2 astronaut taxis: Why NASA wants both Boeing's Starliner and SpaceX's Dragon

Strange that this article did not mention that Starliner will land on land, rather than "splash down" on a body of water. That is something the Russians have been doing all along, but is a first for the U.S. and has some advantages.

But, it seems really sad that Boeing got a contract for 62% more money than SpaceX, and at the same time, yet is more than 2 years behind SpaceX in delivering a working system.

I understand the desire for redundancy, especially after the Space Shuttle Program's disastrous ending. But, given Boeing's other problems with commercial airliners, it still remains to be seen how much additional reliability is attained from the Boeing system.

With other commercial players like Dream Chaser, New Glen, etc. etc., there may soon be a lot more alternatives to chose from.
 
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Strange that this article did not mention that Starliner will land on land, rather than "splash down" on a body of water. That is something the Russians have been doing all along, but is a first for the U.S. and has some advantages.

But, it seems really sad that Boeing got a contract for 62% more money than SpaceX, and at the same time, yet is more than 2 years behind SpaceX in delivering a working system.

I understand the desire for redundancy, especially after the Space Shuttle Program's disastrous ending. But, given Boeing's other problems with commercial airliners, it still remains to be seen how much additional reliability is attained from the Boeing system.

With other commercial players like Dream Chaser, New Glen, etc. etc., there may soon be a lot more alternatives to chose from.
Two systems is good.
Two systems with different tech is better.
Anything but old space boeing would be best.

They should've gone with SpaceX and Sierra.
 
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With other commercial players like Dream Chaser, New Glen, etc. etc., there may soon be a lot more alternatives to chose from.
New Glen is a launch vehicle. Dream Chaser, Starship, and Orion are the only other American orbital crew capsules in development that I know of. I don't think Starship will be crew-rated anytime soon (If ever), and Orion might be used exclusively for the Artemis program. I'm excited for Dream Chaser, though.
 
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Not only did Boeing get 62% more than SpaceX, they got an additional $287.2 million in 2019 from NASA when they considered cutting their losses. That brings their total to $5.1 Billion vs SpaceX's $3.1 Billion.

AND on top of all that they're charging nearly 2x per seat than SpaceX - $90 million vs $55 million. Even more than Roscosmos was charging at $80 million. Boeing's snarky justification for the higher cost (they would only compare to Roscosmos) was that domestic launches cost more. Much of that too is the higher cost of the Atlas V. This is why they'll never do commercial launches. Who would pay nearly double per seat? They only ever plan to have 2 capsules and in order to fly on rockets other than the Atlas V someone has to pay for that certification.

There's a good Eric Berger article from 2022 that analyzes the costs over the 6 required missions of the initial contract.

The problem everyone points out with DreamChaser is there is no crewed version (sure, yet) and because it launches INSIDE the payload fairing there's no crew abort available during launch.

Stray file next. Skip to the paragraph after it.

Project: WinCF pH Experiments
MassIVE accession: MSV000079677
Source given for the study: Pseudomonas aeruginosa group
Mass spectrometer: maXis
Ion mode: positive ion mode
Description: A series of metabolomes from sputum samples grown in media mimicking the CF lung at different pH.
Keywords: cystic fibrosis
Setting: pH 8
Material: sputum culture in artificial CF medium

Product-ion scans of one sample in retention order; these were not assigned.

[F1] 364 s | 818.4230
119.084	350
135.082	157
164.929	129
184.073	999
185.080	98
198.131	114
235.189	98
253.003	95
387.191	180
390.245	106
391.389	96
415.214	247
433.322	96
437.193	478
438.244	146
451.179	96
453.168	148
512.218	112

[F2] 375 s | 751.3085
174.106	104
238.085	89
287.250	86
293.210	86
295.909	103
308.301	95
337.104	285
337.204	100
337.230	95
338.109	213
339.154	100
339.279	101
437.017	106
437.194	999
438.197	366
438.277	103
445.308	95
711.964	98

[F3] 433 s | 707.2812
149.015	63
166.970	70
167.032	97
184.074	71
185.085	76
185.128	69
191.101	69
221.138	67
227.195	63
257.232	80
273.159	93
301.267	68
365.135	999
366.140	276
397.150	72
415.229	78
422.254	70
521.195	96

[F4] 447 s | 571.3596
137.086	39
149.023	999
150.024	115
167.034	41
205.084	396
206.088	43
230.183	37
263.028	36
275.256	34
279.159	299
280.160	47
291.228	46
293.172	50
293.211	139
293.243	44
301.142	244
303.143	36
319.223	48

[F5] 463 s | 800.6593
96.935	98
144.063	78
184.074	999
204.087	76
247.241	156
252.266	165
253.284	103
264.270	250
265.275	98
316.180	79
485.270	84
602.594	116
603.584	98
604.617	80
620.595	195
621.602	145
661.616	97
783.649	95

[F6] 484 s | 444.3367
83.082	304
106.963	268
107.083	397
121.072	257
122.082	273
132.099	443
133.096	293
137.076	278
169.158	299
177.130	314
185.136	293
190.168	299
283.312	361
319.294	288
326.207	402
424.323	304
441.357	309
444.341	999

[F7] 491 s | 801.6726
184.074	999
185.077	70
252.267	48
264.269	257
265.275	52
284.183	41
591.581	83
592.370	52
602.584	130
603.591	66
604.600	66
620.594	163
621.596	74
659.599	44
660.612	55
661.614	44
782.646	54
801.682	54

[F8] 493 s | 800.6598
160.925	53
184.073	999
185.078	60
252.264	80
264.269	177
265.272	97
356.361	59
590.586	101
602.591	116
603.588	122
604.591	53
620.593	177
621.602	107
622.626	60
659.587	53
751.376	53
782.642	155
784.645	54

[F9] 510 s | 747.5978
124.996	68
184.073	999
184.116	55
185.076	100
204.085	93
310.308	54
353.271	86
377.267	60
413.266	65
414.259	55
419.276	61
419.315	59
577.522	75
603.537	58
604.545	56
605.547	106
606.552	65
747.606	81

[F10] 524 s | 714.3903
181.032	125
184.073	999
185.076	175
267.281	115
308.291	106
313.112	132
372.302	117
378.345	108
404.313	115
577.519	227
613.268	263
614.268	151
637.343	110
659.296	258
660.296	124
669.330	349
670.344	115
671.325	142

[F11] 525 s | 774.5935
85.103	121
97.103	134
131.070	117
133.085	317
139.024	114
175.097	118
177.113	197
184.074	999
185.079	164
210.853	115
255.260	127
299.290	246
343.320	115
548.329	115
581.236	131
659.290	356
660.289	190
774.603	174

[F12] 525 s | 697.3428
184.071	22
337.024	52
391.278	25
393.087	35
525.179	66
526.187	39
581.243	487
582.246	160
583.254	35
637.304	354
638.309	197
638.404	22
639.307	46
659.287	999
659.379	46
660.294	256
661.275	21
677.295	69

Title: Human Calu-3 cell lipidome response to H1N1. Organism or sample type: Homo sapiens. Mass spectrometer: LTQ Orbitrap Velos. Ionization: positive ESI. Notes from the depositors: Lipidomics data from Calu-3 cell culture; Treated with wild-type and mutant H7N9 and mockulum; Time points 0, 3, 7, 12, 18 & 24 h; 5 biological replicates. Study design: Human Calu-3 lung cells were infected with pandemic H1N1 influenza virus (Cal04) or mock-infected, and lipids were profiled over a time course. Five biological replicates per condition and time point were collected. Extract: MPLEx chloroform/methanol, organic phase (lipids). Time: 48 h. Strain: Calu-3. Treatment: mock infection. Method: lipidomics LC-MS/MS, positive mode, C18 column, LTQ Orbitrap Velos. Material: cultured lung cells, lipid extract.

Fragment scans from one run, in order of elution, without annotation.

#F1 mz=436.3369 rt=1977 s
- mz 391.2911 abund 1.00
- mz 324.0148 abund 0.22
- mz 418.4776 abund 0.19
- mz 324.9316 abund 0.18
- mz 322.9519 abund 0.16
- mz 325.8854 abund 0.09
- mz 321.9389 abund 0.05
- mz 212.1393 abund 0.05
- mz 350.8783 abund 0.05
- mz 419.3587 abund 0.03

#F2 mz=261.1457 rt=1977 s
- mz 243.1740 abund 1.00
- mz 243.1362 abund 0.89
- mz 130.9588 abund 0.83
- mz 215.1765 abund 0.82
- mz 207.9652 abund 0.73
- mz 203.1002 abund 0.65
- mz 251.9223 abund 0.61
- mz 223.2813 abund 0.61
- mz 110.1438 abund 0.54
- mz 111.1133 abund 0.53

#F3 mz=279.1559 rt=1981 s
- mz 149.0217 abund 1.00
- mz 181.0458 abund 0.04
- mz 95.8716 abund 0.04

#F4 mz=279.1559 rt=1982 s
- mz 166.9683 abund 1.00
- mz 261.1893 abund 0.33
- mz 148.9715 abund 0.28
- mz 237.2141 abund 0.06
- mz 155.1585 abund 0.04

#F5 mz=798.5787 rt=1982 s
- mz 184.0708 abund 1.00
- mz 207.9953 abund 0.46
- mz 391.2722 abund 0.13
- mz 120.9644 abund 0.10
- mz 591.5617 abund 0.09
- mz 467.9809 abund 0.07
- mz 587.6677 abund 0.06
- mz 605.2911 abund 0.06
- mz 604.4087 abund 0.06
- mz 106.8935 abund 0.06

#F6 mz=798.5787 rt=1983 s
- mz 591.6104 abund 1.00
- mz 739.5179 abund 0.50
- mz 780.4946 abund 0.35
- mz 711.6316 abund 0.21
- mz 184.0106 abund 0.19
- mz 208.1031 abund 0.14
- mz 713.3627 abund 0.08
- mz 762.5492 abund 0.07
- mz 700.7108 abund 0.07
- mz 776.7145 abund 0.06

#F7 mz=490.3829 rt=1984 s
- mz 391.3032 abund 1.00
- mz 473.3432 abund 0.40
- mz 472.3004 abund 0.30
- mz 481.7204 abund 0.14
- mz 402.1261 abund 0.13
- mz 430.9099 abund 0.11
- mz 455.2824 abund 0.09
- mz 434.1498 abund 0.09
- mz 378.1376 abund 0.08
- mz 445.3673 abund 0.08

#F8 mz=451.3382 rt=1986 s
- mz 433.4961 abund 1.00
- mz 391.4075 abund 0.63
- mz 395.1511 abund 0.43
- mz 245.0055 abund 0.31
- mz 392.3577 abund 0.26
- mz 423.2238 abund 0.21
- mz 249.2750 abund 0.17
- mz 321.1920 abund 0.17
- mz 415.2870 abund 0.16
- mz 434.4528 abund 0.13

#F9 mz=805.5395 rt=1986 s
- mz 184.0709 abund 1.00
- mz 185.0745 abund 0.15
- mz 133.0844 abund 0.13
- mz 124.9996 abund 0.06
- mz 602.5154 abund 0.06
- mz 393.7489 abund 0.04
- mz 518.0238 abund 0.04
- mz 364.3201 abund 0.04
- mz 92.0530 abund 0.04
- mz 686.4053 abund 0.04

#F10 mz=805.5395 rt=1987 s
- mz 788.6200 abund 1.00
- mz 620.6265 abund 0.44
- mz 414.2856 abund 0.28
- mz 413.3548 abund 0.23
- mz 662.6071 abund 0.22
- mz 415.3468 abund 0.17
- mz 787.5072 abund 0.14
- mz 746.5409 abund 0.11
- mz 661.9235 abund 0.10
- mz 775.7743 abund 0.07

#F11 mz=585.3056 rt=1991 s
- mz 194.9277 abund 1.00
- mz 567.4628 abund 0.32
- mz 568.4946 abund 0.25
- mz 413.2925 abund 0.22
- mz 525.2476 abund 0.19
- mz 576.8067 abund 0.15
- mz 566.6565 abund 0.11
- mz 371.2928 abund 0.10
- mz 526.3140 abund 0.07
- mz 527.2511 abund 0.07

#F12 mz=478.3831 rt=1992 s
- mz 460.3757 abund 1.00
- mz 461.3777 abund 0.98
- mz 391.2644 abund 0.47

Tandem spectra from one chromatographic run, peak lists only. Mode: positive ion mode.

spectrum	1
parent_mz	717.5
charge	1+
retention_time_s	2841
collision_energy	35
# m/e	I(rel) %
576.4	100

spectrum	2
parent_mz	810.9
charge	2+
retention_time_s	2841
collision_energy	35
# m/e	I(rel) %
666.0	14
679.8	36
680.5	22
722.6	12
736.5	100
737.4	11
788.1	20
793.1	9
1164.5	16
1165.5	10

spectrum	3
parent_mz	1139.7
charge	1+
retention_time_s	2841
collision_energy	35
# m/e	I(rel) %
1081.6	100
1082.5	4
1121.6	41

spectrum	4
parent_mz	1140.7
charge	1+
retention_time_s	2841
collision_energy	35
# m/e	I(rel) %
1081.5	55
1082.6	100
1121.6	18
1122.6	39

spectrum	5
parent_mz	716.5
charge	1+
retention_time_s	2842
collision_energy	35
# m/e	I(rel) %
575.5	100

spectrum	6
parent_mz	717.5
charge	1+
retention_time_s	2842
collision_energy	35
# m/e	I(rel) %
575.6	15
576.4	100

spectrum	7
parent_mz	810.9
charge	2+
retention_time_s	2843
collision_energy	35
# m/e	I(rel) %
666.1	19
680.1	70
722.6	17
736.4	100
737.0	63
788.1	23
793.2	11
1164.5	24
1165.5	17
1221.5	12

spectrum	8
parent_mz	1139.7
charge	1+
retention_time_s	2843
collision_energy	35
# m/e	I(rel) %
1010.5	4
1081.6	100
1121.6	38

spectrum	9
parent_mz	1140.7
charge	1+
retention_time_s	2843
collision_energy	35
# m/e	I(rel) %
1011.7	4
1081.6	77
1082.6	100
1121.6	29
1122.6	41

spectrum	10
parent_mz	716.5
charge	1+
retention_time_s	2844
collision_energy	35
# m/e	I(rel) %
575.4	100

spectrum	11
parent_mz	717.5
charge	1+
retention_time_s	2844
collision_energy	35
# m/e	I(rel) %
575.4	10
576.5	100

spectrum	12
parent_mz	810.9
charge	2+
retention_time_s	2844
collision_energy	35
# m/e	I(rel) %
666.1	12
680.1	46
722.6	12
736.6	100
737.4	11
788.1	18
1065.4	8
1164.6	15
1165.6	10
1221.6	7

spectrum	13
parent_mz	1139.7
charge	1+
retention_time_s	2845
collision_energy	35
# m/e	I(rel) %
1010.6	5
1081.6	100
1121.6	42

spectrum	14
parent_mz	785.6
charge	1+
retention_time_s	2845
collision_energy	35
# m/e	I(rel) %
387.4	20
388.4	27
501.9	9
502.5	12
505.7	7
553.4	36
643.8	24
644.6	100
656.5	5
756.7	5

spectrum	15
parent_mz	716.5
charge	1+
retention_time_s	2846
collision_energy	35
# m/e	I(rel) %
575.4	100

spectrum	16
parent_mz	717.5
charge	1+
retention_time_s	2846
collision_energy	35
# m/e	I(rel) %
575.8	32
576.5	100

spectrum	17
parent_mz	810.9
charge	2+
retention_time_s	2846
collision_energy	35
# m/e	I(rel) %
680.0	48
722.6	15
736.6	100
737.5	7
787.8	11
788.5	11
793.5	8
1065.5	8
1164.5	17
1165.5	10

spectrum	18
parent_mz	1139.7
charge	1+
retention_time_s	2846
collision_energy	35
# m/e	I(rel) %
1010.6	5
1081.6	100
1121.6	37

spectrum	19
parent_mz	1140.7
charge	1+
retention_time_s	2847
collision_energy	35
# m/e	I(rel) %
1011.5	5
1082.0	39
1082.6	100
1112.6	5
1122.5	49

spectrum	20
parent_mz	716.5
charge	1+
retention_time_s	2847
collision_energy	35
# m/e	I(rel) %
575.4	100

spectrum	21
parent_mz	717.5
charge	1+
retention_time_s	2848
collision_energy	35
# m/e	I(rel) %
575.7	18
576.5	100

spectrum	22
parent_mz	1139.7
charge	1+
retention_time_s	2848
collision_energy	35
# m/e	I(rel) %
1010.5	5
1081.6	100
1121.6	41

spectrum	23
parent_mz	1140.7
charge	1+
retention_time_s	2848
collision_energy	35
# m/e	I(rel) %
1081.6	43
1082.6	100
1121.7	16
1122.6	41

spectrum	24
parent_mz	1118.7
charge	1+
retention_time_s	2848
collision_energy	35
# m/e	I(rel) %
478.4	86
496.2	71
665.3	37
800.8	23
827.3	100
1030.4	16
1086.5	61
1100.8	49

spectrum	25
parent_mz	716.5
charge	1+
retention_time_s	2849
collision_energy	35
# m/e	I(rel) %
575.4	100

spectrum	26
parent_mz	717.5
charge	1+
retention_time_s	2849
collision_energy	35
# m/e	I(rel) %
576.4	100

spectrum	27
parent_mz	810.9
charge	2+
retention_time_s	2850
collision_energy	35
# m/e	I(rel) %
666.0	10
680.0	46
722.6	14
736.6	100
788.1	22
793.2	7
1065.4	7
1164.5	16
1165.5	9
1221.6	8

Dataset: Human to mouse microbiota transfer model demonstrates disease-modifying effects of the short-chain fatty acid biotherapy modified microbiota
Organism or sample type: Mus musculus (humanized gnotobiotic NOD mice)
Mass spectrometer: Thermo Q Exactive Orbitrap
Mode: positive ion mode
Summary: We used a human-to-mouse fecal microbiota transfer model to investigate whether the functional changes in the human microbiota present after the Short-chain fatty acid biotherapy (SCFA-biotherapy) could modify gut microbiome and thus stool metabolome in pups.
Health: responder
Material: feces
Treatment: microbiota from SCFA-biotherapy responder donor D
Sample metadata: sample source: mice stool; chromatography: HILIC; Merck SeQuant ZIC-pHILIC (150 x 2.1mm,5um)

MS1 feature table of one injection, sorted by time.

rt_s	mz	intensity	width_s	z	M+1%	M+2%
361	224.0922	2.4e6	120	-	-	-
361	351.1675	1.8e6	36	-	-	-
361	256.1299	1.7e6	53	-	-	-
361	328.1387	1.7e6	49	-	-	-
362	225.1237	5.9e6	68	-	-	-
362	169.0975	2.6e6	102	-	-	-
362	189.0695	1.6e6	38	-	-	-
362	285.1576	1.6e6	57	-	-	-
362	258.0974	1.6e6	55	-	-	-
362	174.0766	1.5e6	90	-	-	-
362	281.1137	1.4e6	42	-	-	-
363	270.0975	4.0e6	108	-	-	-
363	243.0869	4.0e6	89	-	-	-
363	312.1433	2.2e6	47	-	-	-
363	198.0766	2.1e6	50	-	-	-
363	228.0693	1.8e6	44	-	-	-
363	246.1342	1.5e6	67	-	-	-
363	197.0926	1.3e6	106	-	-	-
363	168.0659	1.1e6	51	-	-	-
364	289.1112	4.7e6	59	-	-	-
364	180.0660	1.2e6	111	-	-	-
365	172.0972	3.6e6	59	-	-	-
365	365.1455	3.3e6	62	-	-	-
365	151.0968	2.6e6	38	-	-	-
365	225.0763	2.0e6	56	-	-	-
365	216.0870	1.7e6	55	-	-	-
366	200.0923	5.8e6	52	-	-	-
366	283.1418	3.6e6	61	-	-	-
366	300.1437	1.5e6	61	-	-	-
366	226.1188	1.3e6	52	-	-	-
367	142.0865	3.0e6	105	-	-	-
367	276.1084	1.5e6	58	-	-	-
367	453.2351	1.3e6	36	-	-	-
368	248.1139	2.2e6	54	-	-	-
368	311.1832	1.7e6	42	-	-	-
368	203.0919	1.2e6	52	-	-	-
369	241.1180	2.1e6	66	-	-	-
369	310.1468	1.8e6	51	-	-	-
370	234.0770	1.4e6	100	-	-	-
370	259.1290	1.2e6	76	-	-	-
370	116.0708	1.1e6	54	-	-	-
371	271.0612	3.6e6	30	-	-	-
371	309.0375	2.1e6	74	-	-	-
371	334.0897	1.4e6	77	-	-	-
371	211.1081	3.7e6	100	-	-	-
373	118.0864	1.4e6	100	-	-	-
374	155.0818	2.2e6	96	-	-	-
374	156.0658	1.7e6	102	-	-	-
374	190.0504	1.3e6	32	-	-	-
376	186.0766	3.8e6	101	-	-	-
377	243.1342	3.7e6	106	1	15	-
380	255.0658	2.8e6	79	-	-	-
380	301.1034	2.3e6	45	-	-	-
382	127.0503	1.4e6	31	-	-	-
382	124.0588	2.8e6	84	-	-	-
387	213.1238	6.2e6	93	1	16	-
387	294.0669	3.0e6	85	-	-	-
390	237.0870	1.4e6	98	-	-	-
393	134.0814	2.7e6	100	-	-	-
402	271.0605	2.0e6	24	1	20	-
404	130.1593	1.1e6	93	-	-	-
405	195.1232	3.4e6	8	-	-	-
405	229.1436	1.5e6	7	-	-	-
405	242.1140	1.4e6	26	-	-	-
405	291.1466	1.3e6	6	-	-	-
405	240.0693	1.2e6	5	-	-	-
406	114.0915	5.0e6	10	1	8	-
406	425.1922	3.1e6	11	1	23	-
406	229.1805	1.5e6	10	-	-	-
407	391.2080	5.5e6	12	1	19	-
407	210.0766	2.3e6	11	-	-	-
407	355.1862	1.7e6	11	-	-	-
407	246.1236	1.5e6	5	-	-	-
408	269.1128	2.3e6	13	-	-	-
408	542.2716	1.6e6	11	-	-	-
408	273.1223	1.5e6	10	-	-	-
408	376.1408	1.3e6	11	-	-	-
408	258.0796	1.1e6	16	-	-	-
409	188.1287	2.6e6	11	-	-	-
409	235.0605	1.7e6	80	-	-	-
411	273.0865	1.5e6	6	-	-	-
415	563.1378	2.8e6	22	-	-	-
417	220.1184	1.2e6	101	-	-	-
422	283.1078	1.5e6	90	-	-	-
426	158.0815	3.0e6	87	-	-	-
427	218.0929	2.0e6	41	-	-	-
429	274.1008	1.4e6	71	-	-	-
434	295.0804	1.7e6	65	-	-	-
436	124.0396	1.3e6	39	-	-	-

Starship will of course be crew certified eventually though it's overkill for the ISS. The Falcon 9 is a now extremely reliable launch vehicle and with continued increases in reusability (2 launched 20 times so now they're targeting 40) they're not going to "discontinue" it anytime soon.
 
Not only did Boeing get 62% more than SpaceX, they got an additional $287.2 million in 2019 from NASA when they considered cutting their losses. That brings their total to $5.1 Billion vs SpaceX's $3.1 Billion.

AND on top of all that they're charging nearly 2x per seat than SpaceX - $90 million vs $55 million. Even more than Roscosmos was charging at $80 million. Boeing's snarky justification for the higher cost (they would only compare to Roscosmos) was that domestic launches cost more. Much of that too is the higher cost of the Atlas V. This is why they'll never do commercial launches. Who would pay nearly double per seat? They only ever plan to have 2 capsules and in order to fly on rockets other than the Atlas V someone has to pay for that certification.

There's a good Eric Berger article from 2022 that analyzes the costs over the 6 required missions of the initial contract.

The problem everyone points out with DreamChaser is there is no crewed version (sure, yet) and because it launches INSIDE the payload fairing there's no crew abort available during launch.

Starship will of course be crew certified eventually though it's overkill for the ISS. The Falcon 9 is a now extremely reliable launch vehicle and with continued increases in reusability (2 launched 20 times so now they're targeting 40) they're not going to "discontinue" it anytime soon.

I remember hearing NASA only gave Boeing more because they asked for more, and that SpaceX said that if they knew Boeing would ask for so much, then they would have asked for more.

An interview from 5 months ago says that the crewed version of Dream Chaser won't be inside the fairing.

I'm unaware of any plans to crew certify Starship, but (As you pointed out) if you're buying Starships, then you might as well replace the ISS.
 
In discussing redundancy, New Glenn is redundant to SpaceX rockets and ULA's Vulcan. These provide lots of options for sending things into orbit. They will all eventually probably be capable of being certified to launch crewed missions.

Something like Dream Chaser would add to the reusability and rapid turn around savings, with landings at regular airstrips instead of splash downs in water or Soyuz type retrorocket touch downs in deserts.

That is where I see this going.

As for StarShip eventually getting to be crew rated, isn't that Musk's ultimate plan? I don't think he intends to send a million people to Mars in Artemis capsules. (Not that I have confidence that he is ever going to send a million people to Mars.) Frankly, if I were an astronaut, I would rather glide down to an airstrip landing than go through a flip maneuver and get grabbed by giant "chop sticks" on a launch/landing tower, though.
 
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Not only did Boeing get 62% more than SpaceX, they got an additional $287.2 million in 2019 from NASA when they considered cutting their losses. That brings their total to $5.1 Billion vs SpaceX's $3.1 Billion.